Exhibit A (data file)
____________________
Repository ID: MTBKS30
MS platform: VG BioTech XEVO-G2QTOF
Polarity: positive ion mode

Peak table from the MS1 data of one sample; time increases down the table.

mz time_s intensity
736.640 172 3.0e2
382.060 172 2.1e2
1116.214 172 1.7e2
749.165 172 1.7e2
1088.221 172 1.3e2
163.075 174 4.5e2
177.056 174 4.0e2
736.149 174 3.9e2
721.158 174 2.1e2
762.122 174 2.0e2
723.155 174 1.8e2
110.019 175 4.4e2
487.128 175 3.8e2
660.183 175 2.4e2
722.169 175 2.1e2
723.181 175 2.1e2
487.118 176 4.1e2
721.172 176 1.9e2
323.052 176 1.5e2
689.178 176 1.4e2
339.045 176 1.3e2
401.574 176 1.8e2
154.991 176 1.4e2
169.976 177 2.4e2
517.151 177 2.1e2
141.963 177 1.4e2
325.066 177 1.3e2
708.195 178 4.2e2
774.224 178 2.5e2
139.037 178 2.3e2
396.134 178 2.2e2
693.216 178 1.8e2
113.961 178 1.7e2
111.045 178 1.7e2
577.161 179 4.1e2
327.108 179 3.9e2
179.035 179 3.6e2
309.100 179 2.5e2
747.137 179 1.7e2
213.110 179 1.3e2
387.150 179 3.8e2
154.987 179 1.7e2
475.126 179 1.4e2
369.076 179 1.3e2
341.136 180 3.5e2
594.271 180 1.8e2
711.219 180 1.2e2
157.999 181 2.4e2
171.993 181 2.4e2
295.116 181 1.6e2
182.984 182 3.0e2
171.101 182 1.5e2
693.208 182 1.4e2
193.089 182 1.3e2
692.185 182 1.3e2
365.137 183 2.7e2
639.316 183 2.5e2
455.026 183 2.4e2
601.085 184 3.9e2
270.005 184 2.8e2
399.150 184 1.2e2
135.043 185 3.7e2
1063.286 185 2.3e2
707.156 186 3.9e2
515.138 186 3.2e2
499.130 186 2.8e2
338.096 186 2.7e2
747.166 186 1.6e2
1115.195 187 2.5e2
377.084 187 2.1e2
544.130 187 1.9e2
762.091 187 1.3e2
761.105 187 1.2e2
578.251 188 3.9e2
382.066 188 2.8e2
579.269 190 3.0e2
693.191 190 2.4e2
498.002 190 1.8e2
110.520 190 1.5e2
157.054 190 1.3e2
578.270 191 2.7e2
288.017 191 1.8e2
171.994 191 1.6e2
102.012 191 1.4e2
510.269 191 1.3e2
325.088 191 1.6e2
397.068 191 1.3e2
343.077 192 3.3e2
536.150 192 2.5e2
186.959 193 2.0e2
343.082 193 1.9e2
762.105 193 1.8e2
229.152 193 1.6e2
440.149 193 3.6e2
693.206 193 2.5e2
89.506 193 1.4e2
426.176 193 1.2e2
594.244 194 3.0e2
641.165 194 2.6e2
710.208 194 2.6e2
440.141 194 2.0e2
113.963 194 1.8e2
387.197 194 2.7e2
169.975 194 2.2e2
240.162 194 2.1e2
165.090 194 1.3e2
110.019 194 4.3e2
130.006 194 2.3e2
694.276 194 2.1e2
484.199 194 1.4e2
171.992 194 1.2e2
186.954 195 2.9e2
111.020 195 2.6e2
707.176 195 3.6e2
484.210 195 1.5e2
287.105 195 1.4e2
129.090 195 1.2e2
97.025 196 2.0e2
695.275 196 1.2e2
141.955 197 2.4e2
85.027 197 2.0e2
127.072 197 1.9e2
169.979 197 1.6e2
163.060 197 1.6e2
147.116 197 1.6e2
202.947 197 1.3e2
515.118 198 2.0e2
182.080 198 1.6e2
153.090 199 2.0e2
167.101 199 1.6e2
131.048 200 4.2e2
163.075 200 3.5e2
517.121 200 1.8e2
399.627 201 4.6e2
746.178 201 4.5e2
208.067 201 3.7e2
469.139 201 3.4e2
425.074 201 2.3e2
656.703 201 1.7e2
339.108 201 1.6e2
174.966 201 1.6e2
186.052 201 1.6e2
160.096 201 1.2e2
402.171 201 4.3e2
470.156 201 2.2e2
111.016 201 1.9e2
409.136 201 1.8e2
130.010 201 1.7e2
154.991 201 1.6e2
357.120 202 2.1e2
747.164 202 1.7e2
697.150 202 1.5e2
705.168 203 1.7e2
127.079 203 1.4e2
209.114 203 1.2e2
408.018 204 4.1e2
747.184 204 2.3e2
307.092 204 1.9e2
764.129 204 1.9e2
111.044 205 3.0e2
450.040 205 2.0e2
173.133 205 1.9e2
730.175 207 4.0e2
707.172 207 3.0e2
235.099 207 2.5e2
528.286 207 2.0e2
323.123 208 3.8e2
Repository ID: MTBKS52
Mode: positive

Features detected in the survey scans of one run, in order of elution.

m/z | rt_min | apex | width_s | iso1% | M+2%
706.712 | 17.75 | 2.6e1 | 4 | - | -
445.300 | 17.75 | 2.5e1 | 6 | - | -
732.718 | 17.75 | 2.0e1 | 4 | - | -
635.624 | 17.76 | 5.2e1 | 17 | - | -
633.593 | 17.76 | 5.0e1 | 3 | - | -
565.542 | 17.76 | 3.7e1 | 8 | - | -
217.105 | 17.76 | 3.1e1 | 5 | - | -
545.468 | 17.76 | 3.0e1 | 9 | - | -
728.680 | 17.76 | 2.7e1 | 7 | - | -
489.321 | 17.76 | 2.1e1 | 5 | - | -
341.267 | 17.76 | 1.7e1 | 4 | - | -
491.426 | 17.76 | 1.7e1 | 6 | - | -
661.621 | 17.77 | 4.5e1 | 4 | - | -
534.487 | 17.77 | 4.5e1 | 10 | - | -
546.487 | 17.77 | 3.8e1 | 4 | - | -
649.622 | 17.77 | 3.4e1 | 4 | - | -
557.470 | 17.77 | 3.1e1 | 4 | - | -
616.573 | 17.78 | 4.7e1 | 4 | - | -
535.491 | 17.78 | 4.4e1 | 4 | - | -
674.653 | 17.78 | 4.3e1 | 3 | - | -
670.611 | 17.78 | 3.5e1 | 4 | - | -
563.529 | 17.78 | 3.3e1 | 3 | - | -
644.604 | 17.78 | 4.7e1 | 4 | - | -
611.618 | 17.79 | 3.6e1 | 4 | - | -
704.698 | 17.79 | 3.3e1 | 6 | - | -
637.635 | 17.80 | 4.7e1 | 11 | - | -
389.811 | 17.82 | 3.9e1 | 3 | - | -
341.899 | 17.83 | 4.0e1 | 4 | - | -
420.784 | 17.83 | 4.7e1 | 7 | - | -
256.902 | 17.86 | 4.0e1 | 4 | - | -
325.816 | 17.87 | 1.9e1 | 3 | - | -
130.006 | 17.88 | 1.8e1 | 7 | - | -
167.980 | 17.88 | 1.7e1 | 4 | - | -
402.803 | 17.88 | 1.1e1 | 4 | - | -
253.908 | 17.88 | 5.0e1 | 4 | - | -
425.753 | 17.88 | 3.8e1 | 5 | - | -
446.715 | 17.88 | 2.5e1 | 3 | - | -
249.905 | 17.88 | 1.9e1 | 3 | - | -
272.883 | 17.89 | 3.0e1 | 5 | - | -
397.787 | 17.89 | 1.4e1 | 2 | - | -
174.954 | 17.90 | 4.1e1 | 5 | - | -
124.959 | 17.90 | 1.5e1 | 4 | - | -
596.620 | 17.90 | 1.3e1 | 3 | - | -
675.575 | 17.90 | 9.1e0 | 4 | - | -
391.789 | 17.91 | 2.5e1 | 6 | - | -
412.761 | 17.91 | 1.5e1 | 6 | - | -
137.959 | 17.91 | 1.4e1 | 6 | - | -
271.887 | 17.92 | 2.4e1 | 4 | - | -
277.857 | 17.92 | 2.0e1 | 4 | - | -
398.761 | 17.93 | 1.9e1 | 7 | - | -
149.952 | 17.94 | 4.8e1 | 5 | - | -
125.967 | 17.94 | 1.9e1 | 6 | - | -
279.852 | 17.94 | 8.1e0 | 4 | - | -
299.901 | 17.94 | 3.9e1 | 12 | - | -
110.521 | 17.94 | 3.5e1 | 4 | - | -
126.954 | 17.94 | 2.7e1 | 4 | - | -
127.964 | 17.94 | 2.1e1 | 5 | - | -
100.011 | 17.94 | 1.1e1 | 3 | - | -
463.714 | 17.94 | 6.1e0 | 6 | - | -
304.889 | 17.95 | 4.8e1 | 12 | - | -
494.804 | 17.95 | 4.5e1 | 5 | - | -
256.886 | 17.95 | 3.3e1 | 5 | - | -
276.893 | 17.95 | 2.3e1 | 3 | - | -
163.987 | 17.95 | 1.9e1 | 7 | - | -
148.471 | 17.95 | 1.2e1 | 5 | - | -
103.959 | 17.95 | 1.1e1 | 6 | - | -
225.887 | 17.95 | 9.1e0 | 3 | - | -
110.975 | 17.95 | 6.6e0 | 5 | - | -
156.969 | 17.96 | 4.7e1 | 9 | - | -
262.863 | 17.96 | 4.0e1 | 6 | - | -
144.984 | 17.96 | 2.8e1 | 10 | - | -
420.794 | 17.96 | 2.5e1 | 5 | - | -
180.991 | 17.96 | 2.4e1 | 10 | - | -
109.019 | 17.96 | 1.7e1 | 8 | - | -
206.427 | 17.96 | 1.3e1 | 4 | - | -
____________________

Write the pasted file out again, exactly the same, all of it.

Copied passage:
Repository ID: MTBKS30
MS platform: VG BioTech XEVO-G2QTOF
Polarity: positive ion mode

Peak table from the MS1 data of one sample; time increases down the table.

mz time_s intensity
736.640 172 3.0e2
382.060 172 2.1e2
1116.214 172 1.7e2
749.165 172 1.7e2
1088.221 172 1.3e2
163.075 174 4.5e2
177.056 174 4.0e2
736.149 174 3.9e2
721.158 174 2.1e2
762.122 174 2.0e2
723.155 174 1.8e2
110.019 175 4.4e2
487.128 175 3.8e2
660.183 175 2.4e2
722.169 175 2.1e2
723.181 175 2.1e2
487.118 176 4.1e2
721.172 176 1.9e2
323.052 176 1.5e2
689.178 176 1.4e2
339.045 176 1.3e2
401.574 176 1.8e2
154.991 176 1.4e2
169.976 177 2.4e2
517.151 177 2.1e2
141.963 177 1.4e2
325.066 177 1.3e2
708.195 178 4.2e2
774.224 178 2.5e2
139.037 178 2.3e2
396.134 178 2.2e2
693.216 178 1.8e2
113.961 178 1.7e2
111.045 178 1.7e2
577.161 179 4.1e2
327.108 179 3.9e2
179.035 179 3.6e2
309.100 179 2.5e2
747.137 179 1.7e2
213.110 179 1.3e2
387.150 179 3.8e2
154.987 179 1.7e2
475.126 179 1.4e2
369.076 179 1.3e2
341.136 180 3.5e2
594.271 180 1.8e2
711.219 180 1.2e2
157.999 181 2.4e2
171.993 181 2.4e2
295.116 181 1.6e2
182.984 182 3.0e2
171.101 182 1.5e2
693.208 182 1.4e2
193.089 182 1.3e2
692.185 182 1.3e2
365.137 183 2.7e2
639.316 183 2.5e2
455.026 183 2.4e2
601.085 184 3.9e2
270.005 184 2.8e2
399.150 184 1.2e2
135.043 185 3.7e2
1063.286 185 2.3e2
707.156 186 3.9e2
515.138 186 3.2e2
499.130 186 2.8e2
338.096 186 2.7e2
747.166 186 1.6e2
1115.195 187 2.5e2
377.084 187 2.1e2
544.130 187 1.9e2
762.091 187 1.3e2
761.105 187 1.2e2
578.251 188 3.9e2
382.066 188 2.8e2
579.269 190 3.0e2
693.191 190 2.4e2
498.002 190 1.8e2
110.520 190 1.5e2
157.054 190 1.3e2
578.270 191 2.7e2
288.017 191 1.8e2
171.994 191 1.6e2
102.012 191 1.4e2
510.269 191 1.3e2
325.088 191 1.6e2
397.068 191 1.3e2
343.077 192 3.3e2
536.150 192 2.5e2
186.959 193 2.0e2
343.082 193 1.9e2
762.105 193 1.8e2
229.152 193 1.6e2
440.149 193 3.6e2
693.206 193 2.5e2
89.506 193 1.4e2
426.176 193 1.2e2
594.244 194 3.0e2
641.165 194 2.6e2
710.208 194 2.6e2
440.141 194 2.0e2
113.963 194 1.8e2
387.197 194 2.7e2
169.975 194 2.2e2
240.162 194 2.1e2
165.090 194 1.3e2
110.019 194 4.3e2
130.006 194 2.3e2
694.276 194 2.1e2
484.199 194 1.4e2
171.992 194 1.2e2
186.954 195 2.9e2
111.020 195 2.6e2
707.176 195 3.6e2
484.210 195 1.5e2
287.105 195 1.4e2
129.090 195 1.2e2
97.025 196 2.0e2
695.275 196 1.2e2
141.955 197 2.4e2
85.027 197 2.0e2
127.072 197 1.9e2
169.979 197 1.6e2
163.060 197 1.6e2
147.116 197 1.6e2
202.947 197 1.3e2
515.118 198 2.0e2
182.080 198 1.6e2
153.090 199 2.0e2
167.101 199 1.6e2
131.048 200 4.2e2
163.075 200 3.5e2
517.121 200 1.8e2
399.627 201 4.6e2
746.178 201 4.5e2
208.067 201 3.7e2
469.139 201 3.4e2
425.074 201 2.3e2
656.703 201 1.7e2
339.108 201 1.6e2
174.966 201 1.6e2
186.052 201 1.6e2
160.096 201 1.2e2
402.171 201 4.3e2
470.156 201 2.2e2
111.016 201 1.9e2
409.136 201 1.8e2
130.010 201 1.7e2
154.991 201 1.6e2
357.120 202 2.1e2
747.164 202 1.7e2
697.150 202 1.5e2
705.168 203 1.7e2
127.079 203 1.4e2
209.114 203 1.2e2
408.018 204 4.1e2
747.184 204 2.3e2
307.092 204 1.9e2
764.129 204 1.9e2
111.044 205 3.0e2
450.040 205 2.0e2
173.133 205 1.9e2
730.175 207 4.0e2
707.172 207 3.0e2
235.099 207 2.5e2
528.286 207 2.0e2
323.123 208 3.8e2
Repository ID: MTBKS52
Mode: positive

Features detected in the survey scans of one run, in order of elution.

m/z | rt_min | apex | width_s | iso1% | M+2%
706.712 | 17.75 | 2.6e1 | 4 | - | -
445.300 | 17.75 | 2.5e1 | 6 | - | -
732.718 | 17.75 | 2.0e1 | 4 | - | -
635.624 | 17.76 | 5.2e1 | 17 | - | -
633.593 | 17.76 | 5.0e1 | 3 | - | -
565.542 | 17.76 | 3.7e1 | 8 | - | -
217.105 | 17.76 | 3.1e1 | 5 | - | -
545.468 | 17.76 | 3.0e1 | 9 | - | -
728.680 | 17.76 | 2.7e1 | 7 | - | -
489.321 | 17.76 | 2.1e1 | 5 | - | -
341.267 | 17.76 | 1.7e1 | 4 | - | -
491.426 | 17.76 | 1.7e1 | 6 | - | -
661.621 | 17.77 | 4.5e1 | 4 | - | -
534.487 | 17.77 | 4.5e1 | 10 | - | -
546.487 | 17.77 | 3.8e1 | 4 | - | -
649.622 | 17.77 | 3.4e1 | 4 | - | -
557.470 | 17.77 | 3.1e1 | 4 | - | -
616.573 | 17.78 | 4.7e1 | 4 | - | -
535.491 | 17.78 | 4.4e1 | 4 | - | -
674.653 | 17.78 | 4.3e1 | 3 | - | -
670.611 | 17.78 | 3.5e1 | 4 | - | -
563.529 | 17.78 | 3.3e1 | 3 | - | -
644.604 | 17.78 | 4.7e1 | 4 | - | -
611.618 | 17.79 | 3.6e1 | 4 | - | -
704.698 | 17.79 | 3.3e1 | 6 | - | -
637.635 | 17.80 | 4.7e1 | 11 | - | -
389.811 | 17.82 | 3.9e1 | 3 | - | -
341.899 | 17.83 | 4.0e1 | 4 | - | -
420.784 | 17.83 | 4.7e1 | 7 | - | -
256.902 | 17.86 | 4.0e1 | 4 | - | -
325.816 | 17.87 | 1.9e1 | 3 | - | -
130.006 | 17.88 | 1.8e1 | 7 | - | -
167.980 | 17.88 | 1.7e1 | 4 | - | -
402.803 | 17.88 | 1.1e1 | 4 | - | -
253.908 | 17.88 | 5.0e1 | 4 | - | -
425.753 | 17.88 | 3.8e1 | 5 | - | -
446.715 | 17.88 | 2.5e1 | 3 | - | -
249.905 | 17.88 | 1.9e1 | 3 | - | -
272.883 | 17.89 | 3.0e1 | 5 | - | -
397.787 | 17.89 | 1.4e1 | 2 | - | -
174.954 | 17.90 | 4.1e1 | 5 | - | -
124.959 | 17.90 | 1.5e1 | 4 | - | -
596.620 | 17.90 | 1.3e1 | 3 | - | -
675.575 | 17.90 | 9.1e0 | 4 | - | -
391.789 | 17.91 | 2.5e1 | 6 | - | -
412.761 | 17.91 | 1.5e1 | 6 | - | -
137.959 | 17.91 | 1.4e1 | 6 | - | -
271.887 | 17.92 | 2.4e1 | 4 | - | -
277.857 | 17.92 | 2.0e1 | 4 | - | -
398.761 | 17.93 | 1.9e1 | 7 | - | -
149.952 | 17.94 | 4.8e1 | 5 | - | -
125.967 | 17.94 | 1.9e1 | 6 | - | -
279.852 | 17.94 | 8.1e0 | 4 | - | -
299.901 | 17.94 | 3.9e1 | 12 | - | -
110.521 | 17.94 | 3.5e1 | 4 | - | -
126.954 | 17.94 | 2.7e1 | 4 | - | -
127.964 | 17.94 | 2.1e1 | 5 | - | -
100.011 | 17.94 | 1.1e1 | 3 | - | -
463.714 | 17.94 | 6.1e0 | 6 | - | -
304.889 | 17.95 | 4.8e1 | 12 | - | -
494.804 | 17.95 | 4.5e1 | 5 | - | -
256.886 | 17.95 | 3.3e1 | 5 | - | -
276.893 | 17.95 | 2.3e1 | 3 | - | -
163.987 | 17.95 | 1.9e1 | 7 | - | -
148.471 | 17.95 | 1.2e1 | 5 | - | -
103.959 | 17.95 | 1.1e1 | 6 | - | -
225.887 | 17.95 | 9.1e0 | 3 | - | -
110.975 | 17.95 | 6.6e0 | 5 | - | -
156.969 | 17.96 | 4.7e1 | 9 | - | -
262.863 | 17.96 | 4.0e1 | 6 | - | -
144.984 | 17.96 | 2.8e1 | 10 | - | -
420.794 | 17.96 | 2.5e1 | 5 | - | -
180.991 | 17.96 | 2.4e1 | 10 | - | -
109.019 | 17.96 | 1.7e1 | 8 | - | -
206.427 | 17.96 | 1.3e1 | 4 | - | -